Monthly Archives: November 2016

20 Questions To Ask Potential Tenants | RentPrep

When trying to find the right tenant you can save yourself a lot of time by knowing what questions to ask potential tenants.

Marketing a vacant rental property means you will be getting phone calls from interested prospective tenants with all kinds of questions.

Save time for both you and the interested caller by conducting a pre-showing interview (over the phone) that reveals whether you are right for each other.

After answering the caller’s questions about the rental property, mention that you have a few questions of your own that will help them determine whether the rental property is a good fit for them.

It also gives you a chance to see whether the caller meets your initial criteria for screening.

20 Questions To Ask Potential Tenants:

  1. Do you currently rent, and if so, where?
  2. How long have you lived in your current home?
  3. Why are you looking for a new place to live?
  4. What date would you want to move in?
  5. What kind of work do you do?
  6. What is a rough estimate of your income?
  7. How many people would be living with you?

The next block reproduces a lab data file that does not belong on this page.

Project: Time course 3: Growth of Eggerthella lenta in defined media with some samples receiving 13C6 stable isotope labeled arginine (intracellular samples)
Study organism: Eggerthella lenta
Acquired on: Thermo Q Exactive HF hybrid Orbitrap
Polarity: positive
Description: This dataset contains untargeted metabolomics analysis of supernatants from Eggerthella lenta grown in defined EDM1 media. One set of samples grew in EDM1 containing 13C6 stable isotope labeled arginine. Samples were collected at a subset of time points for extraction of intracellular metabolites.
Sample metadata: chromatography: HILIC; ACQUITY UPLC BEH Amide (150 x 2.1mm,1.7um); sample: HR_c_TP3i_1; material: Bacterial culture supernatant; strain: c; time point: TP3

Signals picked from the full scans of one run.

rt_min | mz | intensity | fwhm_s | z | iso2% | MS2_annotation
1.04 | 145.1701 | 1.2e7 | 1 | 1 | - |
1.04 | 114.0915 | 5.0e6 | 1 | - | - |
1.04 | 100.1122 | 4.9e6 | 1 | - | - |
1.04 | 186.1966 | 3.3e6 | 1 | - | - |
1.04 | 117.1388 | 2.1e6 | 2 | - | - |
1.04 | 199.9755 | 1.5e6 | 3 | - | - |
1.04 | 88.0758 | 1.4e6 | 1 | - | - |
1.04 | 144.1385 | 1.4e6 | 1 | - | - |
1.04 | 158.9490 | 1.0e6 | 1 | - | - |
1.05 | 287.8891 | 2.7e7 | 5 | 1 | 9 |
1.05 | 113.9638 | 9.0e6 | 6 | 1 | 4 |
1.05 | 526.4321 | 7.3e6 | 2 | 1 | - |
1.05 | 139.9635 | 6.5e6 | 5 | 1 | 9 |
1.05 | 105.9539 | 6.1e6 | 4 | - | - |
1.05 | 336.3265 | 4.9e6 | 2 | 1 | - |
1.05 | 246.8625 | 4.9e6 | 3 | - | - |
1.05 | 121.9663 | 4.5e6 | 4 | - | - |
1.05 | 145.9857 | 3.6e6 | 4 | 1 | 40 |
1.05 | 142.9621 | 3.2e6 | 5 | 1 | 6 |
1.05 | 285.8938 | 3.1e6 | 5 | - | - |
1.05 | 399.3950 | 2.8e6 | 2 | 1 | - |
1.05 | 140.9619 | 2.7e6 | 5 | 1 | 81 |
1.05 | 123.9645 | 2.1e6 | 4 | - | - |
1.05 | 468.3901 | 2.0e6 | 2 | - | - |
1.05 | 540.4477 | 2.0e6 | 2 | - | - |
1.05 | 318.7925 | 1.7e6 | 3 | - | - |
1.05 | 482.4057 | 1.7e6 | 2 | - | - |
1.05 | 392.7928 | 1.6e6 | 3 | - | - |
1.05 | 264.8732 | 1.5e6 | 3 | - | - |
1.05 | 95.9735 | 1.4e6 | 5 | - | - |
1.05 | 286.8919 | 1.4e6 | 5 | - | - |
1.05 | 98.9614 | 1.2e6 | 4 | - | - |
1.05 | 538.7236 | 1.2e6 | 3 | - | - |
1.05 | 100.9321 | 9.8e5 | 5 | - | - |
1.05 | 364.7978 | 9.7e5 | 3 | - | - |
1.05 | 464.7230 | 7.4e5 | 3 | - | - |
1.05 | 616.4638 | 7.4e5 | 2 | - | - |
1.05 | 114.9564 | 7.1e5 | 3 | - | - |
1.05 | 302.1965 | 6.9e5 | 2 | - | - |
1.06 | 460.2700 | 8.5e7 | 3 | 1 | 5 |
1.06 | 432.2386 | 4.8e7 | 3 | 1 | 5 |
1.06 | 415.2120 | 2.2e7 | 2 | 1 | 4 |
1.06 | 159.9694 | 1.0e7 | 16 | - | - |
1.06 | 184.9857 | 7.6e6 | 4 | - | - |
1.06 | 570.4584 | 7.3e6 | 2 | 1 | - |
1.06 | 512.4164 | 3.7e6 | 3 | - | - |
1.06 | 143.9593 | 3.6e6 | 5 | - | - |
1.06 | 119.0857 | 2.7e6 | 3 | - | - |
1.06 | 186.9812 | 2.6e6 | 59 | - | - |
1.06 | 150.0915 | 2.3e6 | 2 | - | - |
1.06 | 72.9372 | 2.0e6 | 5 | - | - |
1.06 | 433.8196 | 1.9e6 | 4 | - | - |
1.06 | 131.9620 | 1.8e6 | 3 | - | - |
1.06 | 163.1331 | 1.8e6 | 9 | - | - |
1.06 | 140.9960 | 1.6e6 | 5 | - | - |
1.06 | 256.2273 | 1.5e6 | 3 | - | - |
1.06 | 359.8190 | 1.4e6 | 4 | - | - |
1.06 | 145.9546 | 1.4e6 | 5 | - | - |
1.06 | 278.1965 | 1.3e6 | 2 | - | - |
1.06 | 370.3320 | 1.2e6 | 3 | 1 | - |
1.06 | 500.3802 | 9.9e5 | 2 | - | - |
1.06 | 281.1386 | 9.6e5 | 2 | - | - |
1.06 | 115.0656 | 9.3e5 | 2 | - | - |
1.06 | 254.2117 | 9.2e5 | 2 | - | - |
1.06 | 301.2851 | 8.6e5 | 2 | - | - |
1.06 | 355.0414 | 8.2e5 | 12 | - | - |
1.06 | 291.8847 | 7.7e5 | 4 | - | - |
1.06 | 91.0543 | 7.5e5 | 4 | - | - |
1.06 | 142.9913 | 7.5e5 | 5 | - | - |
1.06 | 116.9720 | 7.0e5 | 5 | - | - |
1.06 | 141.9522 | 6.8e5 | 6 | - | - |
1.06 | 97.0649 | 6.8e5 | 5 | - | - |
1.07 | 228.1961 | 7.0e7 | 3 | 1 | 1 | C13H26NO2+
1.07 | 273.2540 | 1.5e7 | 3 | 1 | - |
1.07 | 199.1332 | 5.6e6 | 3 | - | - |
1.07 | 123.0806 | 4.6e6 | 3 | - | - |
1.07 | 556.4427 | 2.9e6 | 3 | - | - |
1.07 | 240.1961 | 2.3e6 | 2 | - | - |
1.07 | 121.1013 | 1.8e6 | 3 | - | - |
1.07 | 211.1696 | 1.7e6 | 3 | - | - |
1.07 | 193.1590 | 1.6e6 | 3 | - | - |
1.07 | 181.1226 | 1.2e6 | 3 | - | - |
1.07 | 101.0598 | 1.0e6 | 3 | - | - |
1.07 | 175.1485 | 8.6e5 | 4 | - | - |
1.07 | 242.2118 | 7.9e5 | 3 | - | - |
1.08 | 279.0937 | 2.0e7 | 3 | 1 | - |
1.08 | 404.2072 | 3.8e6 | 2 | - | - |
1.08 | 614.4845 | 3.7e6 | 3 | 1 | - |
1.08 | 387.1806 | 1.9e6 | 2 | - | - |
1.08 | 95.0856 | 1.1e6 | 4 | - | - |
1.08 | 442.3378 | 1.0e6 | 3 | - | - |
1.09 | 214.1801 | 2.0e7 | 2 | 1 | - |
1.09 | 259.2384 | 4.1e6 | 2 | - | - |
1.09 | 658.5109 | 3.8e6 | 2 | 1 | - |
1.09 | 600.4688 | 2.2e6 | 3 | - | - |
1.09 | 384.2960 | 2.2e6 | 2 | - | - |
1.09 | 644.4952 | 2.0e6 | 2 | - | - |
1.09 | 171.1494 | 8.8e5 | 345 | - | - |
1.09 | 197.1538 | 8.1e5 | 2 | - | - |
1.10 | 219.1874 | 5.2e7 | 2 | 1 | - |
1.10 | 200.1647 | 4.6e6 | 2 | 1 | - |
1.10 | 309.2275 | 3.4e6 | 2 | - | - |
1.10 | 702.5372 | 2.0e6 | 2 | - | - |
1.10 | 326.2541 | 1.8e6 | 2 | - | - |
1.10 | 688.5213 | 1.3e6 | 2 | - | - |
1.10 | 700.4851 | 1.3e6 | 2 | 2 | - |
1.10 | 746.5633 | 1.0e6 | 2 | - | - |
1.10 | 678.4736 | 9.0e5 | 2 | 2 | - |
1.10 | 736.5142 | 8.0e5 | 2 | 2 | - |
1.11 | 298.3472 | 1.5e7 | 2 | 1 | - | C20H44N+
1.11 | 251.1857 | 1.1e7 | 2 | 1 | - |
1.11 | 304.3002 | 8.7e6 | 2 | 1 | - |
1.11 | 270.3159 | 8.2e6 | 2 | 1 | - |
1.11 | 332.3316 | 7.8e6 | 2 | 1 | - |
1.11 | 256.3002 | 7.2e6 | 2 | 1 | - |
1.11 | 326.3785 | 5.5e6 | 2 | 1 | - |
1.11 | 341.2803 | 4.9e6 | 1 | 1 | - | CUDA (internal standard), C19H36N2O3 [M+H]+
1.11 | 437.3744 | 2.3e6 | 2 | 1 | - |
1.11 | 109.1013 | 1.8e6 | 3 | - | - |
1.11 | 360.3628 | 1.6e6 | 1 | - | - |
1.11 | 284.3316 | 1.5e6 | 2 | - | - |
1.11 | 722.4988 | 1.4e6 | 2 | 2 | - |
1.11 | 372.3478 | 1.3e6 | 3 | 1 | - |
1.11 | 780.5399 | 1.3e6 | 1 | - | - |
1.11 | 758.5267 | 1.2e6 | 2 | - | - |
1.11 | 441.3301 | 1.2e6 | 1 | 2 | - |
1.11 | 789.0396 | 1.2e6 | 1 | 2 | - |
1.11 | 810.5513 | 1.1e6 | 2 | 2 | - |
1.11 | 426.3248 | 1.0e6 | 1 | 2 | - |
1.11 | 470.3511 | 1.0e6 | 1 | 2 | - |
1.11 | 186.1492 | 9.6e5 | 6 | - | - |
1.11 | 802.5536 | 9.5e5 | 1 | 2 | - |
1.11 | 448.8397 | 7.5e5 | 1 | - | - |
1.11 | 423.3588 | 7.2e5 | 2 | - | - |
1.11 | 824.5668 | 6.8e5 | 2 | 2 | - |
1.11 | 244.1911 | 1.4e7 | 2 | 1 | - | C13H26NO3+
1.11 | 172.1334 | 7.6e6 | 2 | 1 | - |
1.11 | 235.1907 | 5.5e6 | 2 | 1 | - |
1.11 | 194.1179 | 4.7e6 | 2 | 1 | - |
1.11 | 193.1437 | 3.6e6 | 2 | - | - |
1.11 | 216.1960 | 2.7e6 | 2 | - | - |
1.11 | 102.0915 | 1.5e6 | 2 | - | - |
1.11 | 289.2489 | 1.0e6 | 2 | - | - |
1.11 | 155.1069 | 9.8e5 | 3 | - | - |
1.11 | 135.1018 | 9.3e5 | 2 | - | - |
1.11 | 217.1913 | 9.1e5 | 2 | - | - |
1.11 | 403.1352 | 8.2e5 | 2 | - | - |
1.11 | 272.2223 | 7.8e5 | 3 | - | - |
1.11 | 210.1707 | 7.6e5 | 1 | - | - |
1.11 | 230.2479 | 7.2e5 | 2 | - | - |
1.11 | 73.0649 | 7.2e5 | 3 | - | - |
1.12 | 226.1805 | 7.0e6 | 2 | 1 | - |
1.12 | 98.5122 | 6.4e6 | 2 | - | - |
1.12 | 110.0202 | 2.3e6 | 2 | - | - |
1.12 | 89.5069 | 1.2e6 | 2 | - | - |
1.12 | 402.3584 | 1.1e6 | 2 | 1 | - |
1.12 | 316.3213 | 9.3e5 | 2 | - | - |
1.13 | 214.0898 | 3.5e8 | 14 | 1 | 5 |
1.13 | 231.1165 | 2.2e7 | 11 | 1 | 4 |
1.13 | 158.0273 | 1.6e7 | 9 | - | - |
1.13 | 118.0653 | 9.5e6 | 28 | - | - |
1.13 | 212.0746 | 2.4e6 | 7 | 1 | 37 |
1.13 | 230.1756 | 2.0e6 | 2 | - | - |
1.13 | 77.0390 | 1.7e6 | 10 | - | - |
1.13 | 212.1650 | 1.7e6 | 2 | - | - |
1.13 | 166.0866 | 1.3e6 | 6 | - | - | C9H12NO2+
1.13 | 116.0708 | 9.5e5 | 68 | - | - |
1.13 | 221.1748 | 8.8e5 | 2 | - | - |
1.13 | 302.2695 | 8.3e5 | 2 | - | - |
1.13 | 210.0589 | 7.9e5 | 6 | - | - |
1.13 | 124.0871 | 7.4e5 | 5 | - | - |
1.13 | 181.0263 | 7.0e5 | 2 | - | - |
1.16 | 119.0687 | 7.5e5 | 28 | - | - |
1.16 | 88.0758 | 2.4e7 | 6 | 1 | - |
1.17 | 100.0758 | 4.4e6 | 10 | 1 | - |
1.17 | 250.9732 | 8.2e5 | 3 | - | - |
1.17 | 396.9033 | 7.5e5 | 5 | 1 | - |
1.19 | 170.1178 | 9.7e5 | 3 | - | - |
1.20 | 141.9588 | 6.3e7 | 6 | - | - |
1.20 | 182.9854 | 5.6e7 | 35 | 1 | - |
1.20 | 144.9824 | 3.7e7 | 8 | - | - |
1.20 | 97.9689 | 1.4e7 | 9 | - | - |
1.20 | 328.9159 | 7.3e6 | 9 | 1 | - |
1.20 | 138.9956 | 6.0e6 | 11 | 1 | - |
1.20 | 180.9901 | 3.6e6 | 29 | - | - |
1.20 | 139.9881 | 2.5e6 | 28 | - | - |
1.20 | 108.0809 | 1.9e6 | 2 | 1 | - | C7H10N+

8. How many people living with you smoke?
  9. How many parking spaces would you require if you rented here?
  10. How many pets do you have?
  11. Do you think your current landlord will give you a favorable reference?
  12. Does your current landlord know you are thinking of moving?
  13. Have you ever had an eviction?
  14. Are you familiar with our rental application process?
  15. Are there any issues I should know about before I run a background screening for all the adults in the household?
  16. Have you filed for bankruptcy recently?
  17. Will you be fine to pay our lease application fee of ($ amount) if you fill out the application?
  18. Would you be able to pay the security deposit of ($ amount) at the lease signing?
  19. Are you willing to sign a 1-year lease agreement?
  20. Do you have any questions for me about the process?

 

Based on what kind of answers the caller provides, you may be able to save both of you a lot of time and energy pursuing something that isn’t going to work.

For example, after you ask about the caller’s pets and you explain about your pet policy, you both may come to the understanding that their application would be denied based on pet ownership.

They may also learn something about the rental that doesn’t suit them and decline to pursue the property any further. Either way, you have conducted an efficient pre-showing interview that gives you time to work with truly qualified applicants.